She had hoped to meet remotely with a business faculty member, but time didn’t allow it, she said. She said she loved her actual visit to Marquette, but Hastings is still in the running. She’ll eventually have to visit the campus when the virus shutdown ends, she said, if she intends to go there.

“Pictures only tell you so much,” she said.

At Concordia University in Seward, an actual tour often includes going to the daily 11 a.m. chapel service, which impresses some parents and prospective students.

“Many of them have said, ‘That’s what makes Concordia special,’ ’’ said Aaron Roberts, the school’s director of admissions. The service, still given, is now livestreamed online.

Roberts said that calling every family that was lined up for an actual tour and rescheduling to the virtual variety proved challenging.

De Roo said the logistics of lining up everyone for a single virtual tour — the coach a student wants, the professor in the student’s major, the admissions counselor, the college students who can describe life there — is difficult.

“The coordination there is a massive undertaking,” he said.

At UNL, separate virtual meetings are often necessary, said Abby Freeman, director of admissions. A prospective student might have a virtual visit with the baseball coach one day and with a math professor another day.

“They could talk with us every day if they wanted to or felt they needed to,” Freeman said. “Our goal is to be ready and available to them.”

Colleges have different approaches

  • Some schools’ virtual sessions go beyond two hours, but Chris Schukei, dean of admissions at Hastings, tries to limit his to 60 to 75 minutes. Schukei, who worked with comedian David Letterman’s television show for 11 years, said he thinks a student might tune out longer visits.
  • At Nebraska Wesleyan University in Lincoln, a coach or an admissions counselor gives a live tour of campus with a smartphone, by Facebook Live or FaceTime.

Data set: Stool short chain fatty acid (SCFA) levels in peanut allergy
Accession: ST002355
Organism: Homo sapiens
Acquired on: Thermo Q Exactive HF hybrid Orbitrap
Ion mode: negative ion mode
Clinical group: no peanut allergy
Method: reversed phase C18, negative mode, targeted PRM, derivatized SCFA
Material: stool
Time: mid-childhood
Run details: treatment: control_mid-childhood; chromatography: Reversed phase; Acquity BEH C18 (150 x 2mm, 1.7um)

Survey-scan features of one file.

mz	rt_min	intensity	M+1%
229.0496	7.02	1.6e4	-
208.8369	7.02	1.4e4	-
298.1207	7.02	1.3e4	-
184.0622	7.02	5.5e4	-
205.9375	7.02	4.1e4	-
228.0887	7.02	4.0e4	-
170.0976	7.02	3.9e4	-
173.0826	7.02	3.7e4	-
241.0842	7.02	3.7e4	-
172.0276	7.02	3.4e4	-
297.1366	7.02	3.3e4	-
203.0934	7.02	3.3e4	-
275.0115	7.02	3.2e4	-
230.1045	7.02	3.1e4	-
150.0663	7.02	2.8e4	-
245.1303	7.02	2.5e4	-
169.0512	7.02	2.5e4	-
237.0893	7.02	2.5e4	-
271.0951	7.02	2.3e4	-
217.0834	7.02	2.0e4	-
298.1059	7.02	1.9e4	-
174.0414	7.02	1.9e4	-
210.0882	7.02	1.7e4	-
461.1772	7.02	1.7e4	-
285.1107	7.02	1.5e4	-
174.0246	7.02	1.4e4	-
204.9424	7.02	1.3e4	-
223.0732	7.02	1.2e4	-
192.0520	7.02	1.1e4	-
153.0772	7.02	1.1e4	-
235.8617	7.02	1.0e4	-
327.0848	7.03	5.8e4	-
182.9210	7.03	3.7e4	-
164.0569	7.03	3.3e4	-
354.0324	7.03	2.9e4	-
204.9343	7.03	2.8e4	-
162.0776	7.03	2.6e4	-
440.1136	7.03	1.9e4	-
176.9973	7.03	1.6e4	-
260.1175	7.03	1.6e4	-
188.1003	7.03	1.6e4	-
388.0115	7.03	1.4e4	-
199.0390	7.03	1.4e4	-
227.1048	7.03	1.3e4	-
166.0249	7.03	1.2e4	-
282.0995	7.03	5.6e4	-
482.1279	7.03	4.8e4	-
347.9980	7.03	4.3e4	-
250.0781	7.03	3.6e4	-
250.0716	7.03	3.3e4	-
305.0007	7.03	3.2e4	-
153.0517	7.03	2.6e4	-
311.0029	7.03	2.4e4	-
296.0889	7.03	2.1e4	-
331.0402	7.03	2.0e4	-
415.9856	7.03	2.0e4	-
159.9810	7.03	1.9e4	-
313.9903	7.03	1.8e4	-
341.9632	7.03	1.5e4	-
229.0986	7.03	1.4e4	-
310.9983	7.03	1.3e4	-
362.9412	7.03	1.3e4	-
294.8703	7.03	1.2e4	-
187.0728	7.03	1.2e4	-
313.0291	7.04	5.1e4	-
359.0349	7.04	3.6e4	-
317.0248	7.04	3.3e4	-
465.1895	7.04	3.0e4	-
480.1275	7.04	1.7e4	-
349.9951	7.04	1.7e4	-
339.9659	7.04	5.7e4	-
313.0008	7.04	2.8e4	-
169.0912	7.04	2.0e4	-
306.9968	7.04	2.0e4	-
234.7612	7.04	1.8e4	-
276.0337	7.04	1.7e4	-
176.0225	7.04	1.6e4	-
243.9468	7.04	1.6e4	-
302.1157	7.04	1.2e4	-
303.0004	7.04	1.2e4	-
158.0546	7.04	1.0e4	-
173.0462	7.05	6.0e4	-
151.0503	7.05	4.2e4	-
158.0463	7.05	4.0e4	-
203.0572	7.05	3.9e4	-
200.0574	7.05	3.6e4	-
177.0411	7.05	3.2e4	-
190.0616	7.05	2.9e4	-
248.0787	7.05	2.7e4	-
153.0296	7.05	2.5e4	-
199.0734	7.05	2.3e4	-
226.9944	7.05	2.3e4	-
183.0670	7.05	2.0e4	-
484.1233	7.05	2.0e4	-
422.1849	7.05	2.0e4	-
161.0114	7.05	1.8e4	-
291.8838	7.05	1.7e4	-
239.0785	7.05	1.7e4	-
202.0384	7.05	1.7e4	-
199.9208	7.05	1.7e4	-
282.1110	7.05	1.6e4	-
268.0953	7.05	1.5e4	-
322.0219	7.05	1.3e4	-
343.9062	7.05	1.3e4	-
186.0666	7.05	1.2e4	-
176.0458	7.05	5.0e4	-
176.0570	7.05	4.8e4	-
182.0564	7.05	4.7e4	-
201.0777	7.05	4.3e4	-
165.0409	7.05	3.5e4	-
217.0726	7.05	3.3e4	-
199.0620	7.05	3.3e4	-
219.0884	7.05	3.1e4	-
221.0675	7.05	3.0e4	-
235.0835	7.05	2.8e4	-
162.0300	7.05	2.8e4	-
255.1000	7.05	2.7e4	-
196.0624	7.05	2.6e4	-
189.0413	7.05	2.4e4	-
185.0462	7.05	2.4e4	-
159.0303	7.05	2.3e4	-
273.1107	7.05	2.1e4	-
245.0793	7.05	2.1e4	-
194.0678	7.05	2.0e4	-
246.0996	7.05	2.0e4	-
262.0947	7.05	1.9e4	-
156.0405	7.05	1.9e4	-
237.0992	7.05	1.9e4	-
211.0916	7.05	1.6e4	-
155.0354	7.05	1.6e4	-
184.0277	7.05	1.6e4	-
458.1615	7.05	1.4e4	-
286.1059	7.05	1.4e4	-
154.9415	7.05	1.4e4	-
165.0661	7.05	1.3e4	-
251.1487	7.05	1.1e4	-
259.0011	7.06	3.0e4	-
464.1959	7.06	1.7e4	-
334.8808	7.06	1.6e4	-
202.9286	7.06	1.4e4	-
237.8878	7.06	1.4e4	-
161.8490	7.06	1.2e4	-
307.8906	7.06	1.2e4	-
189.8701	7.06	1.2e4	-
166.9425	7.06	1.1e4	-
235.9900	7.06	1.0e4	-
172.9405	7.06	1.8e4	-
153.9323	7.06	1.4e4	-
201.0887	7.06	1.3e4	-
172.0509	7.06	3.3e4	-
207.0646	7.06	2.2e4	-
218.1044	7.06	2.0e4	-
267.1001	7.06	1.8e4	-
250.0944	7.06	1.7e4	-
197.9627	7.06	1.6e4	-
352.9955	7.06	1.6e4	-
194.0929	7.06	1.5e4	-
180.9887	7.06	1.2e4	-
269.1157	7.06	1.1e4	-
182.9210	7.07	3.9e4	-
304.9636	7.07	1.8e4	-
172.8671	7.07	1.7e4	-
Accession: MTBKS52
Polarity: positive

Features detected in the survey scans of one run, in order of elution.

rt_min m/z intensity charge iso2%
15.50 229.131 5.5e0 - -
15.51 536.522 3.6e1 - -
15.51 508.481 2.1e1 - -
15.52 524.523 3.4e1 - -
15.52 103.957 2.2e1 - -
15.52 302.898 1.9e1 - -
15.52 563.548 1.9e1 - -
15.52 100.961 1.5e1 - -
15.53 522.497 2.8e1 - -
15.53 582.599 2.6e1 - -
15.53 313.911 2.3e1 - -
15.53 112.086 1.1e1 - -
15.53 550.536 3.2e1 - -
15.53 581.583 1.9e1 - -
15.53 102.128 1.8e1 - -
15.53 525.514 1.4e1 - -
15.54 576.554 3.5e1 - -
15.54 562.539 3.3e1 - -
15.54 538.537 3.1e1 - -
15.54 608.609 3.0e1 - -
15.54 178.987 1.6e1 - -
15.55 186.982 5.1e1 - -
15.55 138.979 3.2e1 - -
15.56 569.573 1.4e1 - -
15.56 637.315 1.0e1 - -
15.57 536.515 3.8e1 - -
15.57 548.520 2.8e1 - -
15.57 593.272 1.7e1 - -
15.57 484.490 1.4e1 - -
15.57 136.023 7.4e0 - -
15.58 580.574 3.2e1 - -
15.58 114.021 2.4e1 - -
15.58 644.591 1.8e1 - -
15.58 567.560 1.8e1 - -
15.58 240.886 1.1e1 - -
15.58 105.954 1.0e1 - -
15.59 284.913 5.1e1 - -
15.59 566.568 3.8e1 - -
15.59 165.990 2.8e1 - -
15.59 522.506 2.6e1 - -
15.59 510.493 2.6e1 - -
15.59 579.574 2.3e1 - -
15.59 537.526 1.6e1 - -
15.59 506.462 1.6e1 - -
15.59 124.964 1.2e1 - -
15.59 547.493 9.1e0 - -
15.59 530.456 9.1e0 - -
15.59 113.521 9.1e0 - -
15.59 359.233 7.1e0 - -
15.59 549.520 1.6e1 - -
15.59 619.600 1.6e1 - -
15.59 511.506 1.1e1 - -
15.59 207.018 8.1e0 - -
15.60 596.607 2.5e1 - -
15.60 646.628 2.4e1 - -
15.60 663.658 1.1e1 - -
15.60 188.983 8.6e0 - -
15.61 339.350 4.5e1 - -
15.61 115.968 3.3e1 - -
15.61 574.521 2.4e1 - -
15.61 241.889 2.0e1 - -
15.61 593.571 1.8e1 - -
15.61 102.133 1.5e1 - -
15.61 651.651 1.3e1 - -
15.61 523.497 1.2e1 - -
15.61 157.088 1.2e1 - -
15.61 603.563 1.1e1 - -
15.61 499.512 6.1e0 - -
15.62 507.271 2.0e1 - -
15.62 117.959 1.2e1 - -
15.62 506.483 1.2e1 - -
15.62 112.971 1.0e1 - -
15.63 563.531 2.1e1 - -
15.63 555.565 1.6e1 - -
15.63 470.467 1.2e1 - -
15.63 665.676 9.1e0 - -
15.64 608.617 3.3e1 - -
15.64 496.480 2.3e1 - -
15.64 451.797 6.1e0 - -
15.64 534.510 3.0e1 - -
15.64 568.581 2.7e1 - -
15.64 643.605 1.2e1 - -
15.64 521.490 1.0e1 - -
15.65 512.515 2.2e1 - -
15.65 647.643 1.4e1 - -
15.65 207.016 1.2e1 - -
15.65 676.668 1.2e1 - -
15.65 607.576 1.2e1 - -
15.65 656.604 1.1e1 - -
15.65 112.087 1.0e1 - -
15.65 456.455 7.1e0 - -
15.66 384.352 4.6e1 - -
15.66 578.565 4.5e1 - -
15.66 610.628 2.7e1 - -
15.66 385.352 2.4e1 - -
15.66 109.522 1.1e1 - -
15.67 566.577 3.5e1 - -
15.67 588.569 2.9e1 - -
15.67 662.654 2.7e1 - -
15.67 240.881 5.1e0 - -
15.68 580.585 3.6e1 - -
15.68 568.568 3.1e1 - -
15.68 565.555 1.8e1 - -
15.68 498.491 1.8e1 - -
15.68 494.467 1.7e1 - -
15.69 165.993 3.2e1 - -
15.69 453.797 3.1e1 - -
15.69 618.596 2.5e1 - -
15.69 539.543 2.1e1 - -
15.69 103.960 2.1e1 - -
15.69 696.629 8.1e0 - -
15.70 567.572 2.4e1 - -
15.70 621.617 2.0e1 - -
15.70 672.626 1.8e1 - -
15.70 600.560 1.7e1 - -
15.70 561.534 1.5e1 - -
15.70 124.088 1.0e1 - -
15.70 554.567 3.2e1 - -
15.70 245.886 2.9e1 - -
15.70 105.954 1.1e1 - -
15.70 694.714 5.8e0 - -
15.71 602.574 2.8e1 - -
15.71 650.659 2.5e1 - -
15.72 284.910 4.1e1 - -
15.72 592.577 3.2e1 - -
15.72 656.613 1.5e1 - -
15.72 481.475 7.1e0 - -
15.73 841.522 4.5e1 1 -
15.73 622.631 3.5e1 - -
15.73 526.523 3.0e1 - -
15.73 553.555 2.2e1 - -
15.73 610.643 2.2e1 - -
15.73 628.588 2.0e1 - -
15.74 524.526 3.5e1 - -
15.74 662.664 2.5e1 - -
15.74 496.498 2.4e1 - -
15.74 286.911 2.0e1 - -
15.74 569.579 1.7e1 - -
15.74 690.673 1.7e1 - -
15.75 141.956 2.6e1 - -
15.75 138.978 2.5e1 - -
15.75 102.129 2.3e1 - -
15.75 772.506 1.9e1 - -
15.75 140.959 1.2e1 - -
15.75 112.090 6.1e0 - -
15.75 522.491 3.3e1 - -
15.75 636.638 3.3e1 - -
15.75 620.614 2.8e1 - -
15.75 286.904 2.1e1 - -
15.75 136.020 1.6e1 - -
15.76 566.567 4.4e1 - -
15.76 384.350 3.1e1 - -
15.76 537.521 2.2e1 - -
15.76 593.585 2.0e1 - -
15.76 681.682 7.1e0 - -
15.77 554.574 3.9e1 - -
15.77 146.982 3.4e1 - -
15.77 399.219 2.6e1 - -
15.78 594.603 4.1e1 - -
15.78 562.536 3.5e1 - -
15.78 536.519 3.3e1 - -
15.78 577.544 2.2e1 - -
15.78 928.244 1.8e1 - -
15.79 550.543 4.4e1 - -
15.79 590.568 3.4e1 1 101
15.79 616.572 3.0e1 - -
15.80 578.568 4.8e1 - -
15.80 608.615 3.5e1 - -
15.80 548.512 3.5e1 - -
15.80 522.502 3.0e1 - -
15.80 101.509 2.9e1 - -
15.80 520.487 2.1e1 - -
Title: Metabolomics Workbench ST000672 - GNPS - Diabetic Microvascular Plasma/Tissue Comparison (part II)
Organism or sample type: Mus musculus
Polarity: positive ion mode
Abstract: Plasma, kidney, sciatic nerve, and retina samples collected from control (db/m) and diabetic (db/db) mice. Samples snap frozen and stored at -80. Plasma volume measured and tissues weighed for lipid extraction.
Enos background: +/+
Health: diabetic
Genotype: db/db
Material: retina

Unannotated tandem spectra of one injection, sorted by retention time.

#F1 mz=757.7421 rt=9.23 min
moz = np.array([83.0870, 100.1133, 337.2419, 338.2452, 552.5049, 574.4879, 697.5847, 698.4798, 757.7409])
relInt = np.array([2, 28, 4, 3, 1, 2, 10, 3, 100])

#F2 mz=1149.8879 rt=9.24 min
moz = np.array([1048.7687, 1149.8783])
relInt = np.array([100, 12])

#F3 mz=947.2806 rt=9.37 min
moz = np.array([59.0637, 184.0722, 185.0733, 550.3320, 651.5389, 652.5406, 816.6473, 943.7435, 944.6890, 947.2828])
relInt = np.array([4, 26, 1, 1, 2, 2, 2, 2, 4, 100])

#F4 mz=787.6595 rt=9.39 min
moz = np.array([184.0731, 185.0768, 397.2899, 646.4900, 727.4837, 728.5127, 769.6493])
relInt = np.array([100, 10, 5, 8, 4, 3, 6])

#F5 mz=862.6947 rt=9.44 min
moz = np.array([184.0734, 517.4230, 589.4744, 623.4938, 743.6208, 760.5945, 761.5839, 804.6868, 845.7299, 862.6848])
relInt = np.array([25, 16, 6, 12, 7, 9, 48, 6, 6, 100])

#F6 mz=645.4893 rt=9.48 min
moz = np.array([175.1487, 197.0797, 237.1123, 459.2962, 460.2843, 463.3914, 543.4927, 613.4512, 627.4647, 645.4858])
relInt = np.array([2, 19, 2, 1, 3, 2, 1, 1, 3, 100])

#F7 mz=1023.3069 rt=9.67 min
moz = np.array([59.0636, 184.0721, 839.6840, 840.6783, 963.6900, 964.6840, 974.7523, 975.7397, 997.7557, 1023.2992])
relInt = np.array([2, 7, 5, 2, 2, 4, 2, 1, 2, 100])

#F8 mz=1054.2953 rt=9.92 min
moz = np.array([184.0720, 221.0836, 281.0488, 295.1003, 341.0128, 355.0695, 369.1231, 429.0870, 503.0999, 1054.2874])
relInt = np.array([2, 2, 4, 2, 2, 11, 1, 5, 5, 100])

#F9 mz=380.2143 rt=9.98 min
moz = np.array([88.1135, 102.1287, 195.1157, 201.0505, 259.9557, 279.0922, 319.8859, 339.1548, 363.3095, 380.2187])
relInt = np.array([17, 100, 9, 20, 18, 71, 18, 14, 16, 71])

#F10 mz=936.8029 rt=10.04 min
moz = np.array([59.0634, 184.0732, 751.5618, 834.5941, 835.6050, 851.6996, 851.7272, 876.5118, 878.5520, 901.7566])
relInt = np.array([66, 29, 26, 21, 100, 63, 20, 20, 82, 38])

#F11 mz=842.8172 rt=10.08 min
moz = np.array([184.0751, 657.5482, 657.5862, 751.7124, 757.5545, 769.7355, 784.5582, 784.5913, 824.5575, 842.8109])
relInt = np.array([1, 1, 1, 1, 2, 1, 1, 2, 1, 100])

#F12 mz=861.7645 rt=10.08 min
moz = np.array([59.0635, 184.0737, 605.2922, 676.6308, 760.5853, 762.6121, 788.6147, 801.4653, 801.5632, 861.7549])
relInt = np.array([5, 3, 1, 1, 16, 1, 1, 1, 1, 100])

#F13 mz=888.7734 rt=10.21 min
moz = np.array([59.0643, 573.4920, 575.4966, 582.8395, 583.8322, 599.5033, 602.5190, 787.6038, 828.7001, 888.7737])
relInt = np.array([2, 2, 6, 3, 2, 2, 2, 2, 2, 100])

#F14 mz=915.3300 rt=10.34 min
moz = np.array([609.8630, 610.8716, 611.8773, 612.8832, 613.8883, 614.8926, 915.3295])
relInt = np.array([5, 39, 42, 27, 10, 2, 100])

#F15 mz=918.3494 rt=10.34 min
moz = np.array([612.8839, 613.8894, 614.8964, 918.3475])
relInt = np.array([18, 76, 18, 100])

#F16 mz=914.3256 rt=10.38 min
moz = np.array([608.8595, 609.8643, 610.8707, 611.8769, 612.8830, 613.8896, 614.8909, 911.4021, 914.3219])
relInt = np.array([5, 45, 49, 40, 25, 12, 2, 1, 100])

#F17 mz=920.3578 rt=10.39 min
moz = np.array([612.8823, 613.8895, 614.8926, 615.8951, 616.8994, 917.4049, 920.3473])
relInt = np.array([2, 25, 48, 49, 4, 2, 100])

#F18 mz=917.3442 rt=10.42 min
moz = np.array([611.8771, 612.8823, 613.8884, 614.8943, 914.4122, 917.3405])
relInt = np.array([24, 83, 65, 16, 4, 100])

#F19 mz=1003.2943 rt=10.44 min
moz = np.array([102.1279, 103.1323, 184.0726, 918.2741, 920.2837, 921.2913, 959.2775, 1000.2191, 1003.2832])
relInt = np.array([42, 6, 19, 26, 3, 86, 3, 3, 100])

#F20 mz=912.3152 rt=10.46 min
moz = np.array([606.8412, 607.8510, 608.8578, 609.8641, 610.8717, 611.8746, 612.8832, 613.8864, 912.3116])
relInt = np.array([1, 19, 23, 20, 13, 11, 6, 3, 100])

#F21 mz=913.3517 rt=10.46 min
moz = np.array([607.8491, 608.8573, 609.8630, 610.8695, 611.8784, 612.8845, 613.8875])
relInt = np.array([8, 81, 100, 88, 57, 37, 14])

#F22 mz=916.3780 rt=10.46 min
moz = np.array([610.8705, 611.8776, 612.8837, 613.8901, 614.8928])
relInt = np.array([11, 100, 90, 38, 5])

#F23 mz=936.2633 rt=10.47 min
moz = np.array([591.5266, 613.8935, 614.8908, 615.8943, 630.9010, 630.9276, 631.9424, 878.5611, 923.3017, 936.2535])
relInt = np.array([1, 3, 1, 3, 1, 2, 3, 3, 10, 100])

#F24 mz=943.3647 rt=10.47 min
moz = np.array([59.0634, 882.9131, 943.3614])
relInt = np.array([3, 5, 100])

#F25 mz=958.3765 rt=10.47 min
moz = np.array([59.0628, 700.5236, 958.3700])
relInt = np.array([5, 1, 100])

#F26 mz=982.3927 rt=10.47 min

• Creighton doesn’t use prerecorded videos of campus during virtual visits, preferring instead to personalize the visit for each prospective student, said Mary Chase, vice provost for enrollment. If a student wishes, he can use Google Maps to tour the campus and buildings, Chase said.
  • Metro Community College, which enrolls many older students (more than 50% of its student population) and has a different recruiting schedule from a conventional school, has just wrapped up taking photos of its campuses for its website and upcoming virtual tours.
  • Chadron State last week began offering video chats with student ambassadors. Some sessions are offered Tuesday evening.

Admissions directors generally said it’s too early to say how effective the virtual tours have been. Most said the technology itself — Zoom, Facebook Live, Blackboard Collaborate — has worked OK.

Concordia’s Roberts said that as of April 14, his school has confirmed, through application deposits, 282 new students. That’s exactly the number that had confirmed by April 14 last year, he said.

Hanson, with the College of St. Mary, didn’t rule out the chance that some students might prefer the virtual visit. After all, it gives prospective students who are a long way from Omaha the chance to look the college over without a long drive or flight.

“I’ll be curious whether students actually prefer the virtual visit versus face to face,” she said.

Midland University President Jody Horner told the recent virtual visitors that she knew they had missed significant high school events because of the virus outbreak.

But that is no reason, Horner said, for any students to abandon their dreams. We want you, she said, to be a future Midland Warrior.